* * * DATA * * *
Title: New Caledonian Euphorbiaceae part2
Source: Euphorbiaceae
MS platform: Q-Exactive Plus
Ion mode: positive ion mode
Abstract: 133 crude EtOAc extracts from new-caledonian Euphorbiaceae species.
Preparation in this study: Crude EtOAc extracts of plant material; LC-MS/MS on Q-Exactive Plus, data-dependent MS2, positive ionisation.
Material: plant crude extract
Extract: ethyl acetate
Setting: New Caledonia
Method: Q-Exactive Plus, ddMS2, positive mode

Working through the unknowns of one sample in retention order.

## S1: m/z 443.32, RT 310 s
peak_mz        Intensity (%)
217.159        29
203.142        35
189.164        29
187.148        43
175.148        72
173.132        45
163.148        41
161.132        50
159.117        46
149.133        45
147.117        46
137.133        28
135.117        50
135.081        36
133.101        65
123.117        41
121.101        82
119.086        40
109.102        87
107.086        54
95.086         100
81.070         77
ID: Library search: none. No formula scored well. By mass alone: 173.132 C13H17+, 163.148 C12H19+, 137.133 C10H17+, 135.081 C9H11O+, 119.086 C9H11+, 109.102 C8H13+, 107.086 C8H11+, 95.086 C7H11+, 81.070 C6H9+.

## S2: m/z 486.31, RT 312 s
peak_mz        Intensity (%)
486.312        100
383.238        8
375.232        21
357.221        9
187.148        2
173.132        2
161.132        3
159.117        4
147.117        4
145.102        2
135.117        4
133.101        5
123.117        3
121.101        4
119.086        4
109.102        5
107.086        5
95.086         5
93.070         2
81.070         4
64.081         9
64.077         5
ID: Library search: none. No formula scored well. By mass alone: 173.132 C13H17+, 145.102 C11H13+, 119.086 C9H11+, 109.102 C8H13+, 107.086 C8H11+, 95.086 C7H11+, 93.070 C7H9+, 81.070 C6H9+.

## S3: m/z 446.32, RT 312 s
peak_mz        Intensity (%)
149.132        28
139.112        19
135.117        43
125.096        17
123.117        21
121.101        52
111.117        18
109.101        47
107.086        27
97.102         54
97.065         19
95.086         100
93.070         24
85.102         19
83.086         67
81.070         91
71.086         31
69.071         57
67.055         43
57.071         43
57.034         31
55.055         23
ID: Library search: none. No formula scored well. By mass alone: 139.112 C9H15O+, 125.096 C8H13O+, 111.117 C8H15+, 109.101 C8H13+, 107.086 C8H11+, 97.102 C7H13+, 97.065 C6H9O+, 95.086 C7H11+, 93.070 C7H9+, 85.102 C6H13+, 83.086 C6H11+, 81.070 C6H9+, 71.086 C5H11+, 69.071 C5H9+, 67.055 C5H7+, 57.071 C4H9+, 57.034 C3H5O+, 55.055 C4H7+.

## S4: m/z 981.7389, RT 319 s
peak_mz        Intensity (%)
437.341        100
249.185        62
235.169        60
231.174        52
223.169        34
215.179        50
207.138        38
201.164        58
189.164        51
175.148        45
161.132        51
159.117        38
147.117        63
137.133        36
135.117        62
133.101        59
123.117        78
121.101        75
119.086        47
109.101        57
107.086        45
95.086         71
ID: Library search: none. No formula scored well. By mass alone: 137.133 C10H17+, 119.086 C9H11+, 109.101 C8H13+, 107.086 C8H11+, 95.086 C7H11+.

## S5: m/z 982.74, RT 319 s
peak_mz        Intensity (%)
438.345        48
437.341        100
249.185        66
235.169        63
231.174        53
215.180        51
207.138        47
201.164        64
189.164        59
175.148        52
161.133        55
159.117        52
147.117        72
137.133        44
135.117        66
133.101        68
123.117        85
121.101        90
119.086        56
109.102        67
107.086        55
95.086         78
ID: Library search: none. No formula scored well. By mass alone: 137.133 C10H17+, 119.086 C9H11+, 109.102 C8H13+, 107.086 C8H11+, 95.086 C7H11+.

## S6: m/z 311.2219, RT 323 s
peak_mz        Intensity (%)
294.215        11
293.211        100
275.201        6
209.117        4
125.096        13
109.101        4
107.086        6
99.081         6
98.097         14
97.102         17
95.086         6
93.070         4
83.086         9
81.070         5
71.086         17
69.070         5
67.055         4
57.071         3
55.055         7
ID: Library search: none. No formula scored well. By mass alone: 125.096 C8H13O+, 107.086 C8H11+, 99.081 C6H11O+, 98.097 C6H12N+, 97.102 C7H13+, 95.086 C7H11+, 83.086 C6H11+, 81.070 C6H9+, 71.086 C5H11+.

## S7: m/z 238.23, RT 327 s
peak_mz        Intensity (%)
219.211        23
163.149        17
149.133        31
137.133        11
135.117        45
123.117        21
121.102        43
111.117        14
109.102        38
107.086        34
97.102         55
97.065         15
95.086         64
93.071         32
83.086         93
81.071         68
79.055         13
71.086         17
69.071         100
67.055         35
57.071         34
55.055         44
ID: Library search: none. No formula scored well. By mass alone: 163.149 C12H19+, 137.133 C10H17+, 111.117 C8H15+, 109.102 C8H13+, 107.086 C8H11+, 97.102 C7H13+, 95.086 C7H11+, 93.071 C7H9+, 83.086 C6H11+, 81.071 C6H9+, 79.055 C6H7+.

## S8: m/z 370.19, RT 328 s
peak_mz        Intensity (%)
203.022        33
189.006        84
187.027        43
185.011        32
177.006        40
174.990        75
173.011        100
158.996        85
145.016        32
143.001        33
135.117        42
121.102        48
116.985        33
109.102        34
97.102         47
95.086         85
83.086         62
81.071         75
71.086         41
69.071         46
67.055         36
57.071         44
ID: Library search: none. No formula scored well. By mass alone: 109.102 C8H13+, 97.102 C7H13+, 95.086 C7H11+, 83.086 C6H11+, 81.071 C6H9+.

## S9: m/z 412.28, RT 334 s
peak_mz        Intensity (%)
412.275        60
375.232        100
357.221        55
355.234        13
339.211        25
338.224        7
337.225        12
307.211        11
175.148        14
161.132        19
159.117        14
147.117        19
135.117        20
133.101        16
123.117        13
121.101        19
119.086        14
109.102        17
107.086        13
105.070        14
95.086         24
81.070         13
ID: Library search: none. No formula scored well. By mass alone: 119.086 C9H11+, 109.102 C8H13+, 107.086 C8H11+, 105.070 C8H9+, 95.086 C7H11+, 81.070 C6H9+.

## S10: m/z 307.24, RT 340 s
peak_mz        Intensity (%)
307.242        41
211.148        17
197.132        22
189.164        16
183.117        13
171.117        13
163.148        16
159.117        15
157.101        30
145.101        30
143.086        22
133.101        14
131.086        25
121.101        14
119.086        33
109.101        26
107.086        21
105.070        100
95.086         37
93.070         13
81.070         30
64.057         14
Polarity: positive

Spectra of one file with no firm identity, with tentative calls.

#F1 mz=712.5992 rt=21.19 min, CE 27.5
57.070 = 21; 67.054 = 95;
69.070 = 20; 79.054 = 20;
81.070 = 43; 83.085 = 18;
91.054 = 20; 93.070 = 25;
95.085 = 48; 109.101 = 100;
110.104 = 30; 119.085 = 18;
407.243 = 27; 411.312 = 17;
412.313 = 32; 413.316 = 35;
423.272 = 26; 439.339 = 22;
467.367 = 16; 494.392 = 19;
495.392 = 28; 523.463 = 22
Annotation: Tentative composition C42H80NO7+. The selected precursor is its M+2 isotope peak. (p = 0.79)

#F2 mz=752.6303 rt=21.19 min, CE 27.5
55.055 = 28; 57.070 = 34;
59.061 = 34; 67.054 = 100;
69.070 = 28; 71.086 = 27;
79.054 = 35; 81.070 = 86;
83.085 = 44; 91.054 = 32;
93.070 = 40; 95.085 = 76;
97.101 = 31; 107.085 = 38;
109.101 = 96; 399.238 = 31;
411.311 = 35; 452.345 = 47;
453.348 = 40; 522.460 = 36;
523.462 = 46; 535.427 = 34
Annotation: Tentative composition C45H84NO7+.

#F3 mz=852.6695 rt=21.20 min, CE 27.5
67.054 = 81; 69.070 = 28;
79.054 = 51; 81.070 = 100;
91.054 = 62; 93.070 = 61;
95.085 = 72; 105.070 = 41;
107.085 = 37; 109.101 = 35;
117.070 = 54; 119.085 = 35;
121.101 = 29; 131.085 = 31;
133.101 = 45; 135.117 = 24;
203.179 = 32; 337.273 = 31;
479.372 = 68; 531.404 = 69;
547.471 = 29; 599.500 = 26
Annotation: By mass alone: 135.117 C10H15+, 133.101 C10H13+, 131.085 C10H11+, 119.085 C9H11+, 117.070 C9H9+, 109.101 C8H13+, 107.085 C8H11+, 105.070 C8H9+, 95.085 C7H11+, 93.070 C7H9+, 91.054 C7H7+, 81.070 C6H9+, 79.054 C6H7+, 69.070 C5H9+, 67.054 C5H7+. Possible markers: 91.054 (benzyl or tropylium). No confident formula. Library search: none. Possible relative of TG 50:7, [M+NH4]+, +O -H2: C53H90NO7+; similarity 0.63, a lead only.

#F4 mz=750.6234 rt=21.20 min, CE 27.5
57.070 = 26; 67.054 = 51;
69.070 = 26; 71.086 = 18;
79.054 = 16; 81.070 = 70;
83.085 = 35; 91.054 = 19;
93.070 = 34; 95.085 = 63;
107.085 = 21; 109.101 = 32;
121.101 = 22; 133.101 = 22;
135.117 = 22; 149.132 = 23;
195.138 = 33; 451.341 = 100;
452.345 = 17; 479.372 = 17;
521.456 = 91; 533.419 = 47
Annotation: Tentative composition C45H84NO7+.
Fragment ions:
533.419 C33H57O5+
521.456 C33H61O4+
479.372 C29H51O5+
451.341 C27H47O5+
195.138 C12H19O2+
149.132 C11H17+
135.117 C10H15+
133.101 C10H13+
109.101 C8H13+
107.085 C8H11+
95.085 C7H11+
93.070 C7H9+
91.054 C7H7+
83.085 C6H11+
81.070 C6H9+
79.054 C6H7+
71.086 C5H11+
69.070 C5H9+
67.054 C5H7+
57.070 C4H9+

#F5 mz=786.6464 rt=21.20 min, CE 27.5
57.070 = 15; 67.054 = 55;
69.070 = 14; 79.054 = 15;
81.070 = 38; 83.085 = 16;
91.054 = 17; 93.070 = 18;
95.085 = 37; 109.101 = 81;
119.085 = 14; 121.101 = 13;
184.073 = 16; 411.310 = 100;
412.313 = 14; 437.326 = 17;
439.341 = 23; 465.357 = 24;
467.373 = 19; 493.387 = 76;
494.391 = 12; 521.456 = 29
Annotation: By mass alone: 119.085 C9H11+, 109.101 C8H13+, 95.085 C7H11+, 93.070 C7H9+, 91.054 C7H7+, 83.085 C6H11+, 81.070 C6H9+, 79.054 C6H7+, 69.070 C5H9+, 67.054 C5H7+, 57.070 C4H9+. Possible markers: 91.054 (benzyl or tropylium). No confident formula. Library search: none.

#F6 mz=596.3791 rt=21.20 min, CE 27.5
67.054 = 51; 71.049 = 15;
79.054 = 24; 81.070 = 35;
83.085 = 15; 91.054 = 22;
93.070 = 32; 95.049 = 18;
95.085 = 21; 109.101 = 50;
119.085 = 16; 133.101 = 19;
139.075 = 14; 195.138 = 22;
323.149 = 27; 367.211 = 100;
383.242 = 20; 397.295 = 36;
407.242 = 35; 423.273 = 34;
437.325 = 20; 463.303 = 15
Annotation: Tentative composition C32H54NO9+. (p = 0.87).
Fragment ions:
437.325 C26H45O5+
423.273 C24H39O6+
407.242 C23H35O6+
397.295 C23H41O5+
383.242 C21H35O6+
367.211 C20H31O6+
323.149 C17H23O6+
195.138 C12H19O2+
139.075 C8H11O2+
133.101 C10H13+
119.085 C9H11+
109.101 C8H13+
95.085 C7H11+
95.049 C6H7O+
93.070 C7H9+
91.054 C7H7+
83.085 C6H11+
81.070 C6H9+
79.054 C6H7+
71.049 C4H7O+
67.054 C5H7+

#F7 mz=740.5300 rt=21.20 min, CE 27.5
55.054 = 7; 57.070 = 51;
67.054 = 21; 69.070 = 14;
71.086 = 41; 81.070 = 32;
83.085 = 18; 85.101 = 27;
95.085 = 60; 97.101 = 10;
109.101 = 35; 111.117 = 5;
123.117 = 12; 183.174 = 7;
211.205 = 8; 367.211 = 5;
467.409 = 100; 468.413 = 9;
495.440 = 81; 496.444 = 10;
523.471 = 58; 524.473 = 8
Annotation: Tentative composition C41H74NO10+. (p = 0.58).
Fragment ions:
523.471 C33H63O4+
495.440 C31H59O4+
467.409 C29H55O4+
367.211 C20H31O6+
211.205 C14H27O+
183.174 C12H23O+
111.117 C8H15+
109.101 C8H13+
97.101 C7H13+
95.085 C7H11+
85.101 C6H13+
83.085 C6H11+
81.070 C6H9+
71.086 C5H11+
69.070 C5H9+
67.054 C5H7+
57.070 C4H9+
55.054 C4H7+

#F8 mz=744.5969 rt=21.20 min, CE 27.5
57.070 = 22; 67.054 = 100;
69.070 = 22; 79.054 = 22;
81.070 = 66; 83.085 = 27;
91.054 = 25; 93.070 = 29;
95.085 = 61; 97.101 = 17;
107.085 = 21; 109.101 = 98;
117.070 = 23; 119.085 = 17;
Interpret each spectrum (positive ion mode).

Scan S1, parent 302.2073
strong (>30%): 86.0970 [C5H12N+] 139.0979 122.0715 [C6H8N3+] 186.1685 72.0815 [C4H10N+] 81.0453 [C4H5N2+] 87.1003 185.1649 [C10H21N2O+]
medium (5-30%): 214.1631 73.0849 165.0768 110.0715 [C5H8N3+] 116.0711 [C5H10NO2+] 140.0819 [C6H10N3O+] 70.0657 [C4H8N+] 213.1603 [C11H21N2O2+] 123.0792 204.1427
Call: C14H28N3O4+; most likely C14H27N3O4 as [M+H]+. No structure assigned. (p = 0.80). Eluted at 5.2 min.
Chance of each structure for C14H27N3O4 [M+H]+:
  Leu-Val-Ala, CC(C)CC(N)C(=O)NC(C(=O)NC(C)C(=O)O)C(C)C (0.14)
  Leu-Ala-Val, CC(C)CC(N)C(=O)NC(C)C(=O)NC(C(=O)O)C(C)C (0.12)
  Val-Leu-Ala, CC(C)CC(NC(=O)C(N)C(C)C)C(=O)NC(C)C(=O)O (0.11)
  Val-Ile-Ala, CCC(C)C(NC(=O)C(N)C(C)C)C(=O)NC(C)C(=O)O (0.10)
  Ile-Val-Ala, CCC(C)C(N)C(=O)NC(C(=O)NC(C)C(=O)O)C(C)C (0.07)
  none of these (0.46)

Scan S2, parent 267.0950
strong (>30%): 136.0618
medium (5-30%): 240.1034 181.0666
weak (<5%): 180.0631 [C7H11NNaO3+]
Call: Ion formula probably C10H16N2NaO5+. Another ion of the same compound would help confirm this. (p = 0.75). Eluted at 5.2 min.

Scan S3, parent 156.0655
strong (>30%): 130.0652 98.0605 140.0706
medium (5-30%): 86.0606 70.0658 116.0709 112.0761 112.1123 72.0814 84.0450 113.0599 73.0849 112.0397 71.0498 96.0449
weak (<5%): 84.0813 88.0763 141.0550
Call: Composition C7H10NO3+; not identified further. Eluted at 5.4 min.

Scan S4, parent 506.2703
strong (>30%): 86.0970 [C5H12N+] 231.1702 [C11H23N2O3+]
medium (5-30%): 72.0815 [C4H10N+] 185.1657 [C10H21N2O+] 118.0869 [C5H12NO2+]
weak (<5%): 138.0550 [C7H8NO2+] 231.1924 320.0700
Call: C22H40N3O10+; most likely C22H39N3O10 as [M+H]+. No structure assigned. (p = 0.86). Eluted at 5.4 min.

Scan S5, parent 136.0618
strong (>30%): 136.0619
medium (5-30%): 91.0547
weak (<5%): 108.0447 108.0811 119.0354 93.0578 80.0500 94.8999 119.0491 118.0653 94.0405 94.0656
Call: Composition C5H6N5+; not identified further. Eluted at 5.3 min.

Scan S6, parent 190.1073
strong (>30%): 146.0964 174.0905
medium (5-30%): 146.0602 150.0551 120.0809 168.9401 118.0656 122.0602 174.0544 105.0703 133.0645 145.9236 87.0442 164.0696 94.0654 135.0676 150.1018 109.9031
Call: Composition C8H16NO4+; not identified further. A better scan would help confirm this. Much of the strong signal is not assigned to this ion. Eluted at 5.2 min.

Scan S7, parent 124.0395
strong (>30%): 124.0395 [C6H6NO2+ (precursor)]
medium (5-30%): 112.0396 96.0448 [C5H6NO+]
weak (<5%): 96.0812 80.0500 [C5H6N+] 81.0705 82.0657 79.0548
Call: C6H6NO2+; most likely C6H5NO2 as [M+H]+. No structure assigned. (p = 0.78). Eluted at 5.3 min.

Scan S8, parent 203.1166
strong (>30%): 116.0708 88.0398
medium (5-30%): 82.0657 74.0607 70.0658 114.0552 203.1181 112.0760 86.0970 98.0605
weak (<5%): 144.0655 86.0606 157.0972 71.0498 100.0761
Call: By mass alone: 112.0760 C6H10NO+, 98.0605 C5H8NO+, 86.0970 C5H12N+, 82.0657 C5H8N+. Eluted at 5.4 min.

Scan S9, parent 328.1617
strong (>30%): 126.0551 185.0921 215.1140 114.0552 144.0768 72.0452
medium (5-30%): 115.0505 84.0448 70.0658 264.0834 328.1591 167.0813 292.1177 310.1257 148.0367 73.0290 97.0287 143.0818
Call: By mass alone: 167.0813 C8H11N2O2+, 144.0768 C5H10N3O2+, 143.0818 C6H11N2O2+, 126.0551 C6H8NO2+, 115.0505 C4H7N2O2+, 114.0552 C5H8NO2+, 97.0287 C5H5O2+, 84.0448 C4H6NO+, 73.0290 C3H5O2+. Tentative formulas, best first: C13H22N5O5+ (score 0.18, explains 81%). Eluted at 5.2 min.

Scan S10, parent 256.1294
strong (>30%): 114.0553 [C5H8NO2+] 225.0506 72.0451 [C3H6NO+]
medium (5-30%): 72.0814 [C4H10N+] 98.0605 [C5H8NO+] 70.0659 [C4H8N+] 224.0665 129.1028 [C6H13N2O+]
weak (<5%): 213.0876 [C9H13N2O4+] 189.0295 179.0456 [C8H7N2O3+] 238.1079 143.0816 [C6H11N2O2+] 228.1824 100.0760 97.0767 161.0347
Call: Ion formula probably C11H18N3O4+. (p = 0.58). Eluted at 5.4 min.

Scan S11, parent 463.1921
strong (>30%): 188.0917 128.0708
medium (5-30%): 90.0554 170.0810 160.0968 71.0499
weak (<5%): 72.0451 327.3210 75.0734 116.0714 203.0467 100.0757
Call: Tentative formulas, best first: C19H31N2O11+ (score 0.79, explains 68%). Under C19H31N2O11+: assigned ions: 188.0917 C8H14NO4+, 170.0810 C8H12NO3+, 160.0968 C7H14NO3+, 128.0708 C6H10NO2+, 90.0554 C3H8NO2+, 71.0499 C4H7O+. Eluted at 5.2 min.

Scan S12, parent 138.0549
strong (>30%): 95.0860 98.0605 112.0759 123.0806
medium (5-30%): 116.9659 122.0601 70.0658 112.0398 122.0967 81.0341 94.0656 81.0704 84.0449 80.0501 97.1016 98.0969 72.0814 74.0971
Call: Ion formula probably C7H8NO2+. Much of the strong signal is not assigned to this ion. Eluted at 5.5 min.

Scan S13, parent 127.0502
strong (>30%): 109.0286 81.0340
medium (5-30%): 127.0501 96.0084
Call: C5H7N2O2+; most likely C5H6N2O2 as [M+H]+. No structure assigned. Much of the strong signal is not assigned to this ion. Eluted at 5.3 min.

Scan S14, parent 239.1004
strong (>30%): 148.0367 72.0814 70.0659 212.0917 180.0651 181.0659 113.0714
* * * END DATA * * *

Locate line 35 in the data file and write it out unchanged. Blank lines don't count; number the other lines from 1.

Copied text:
81.070         77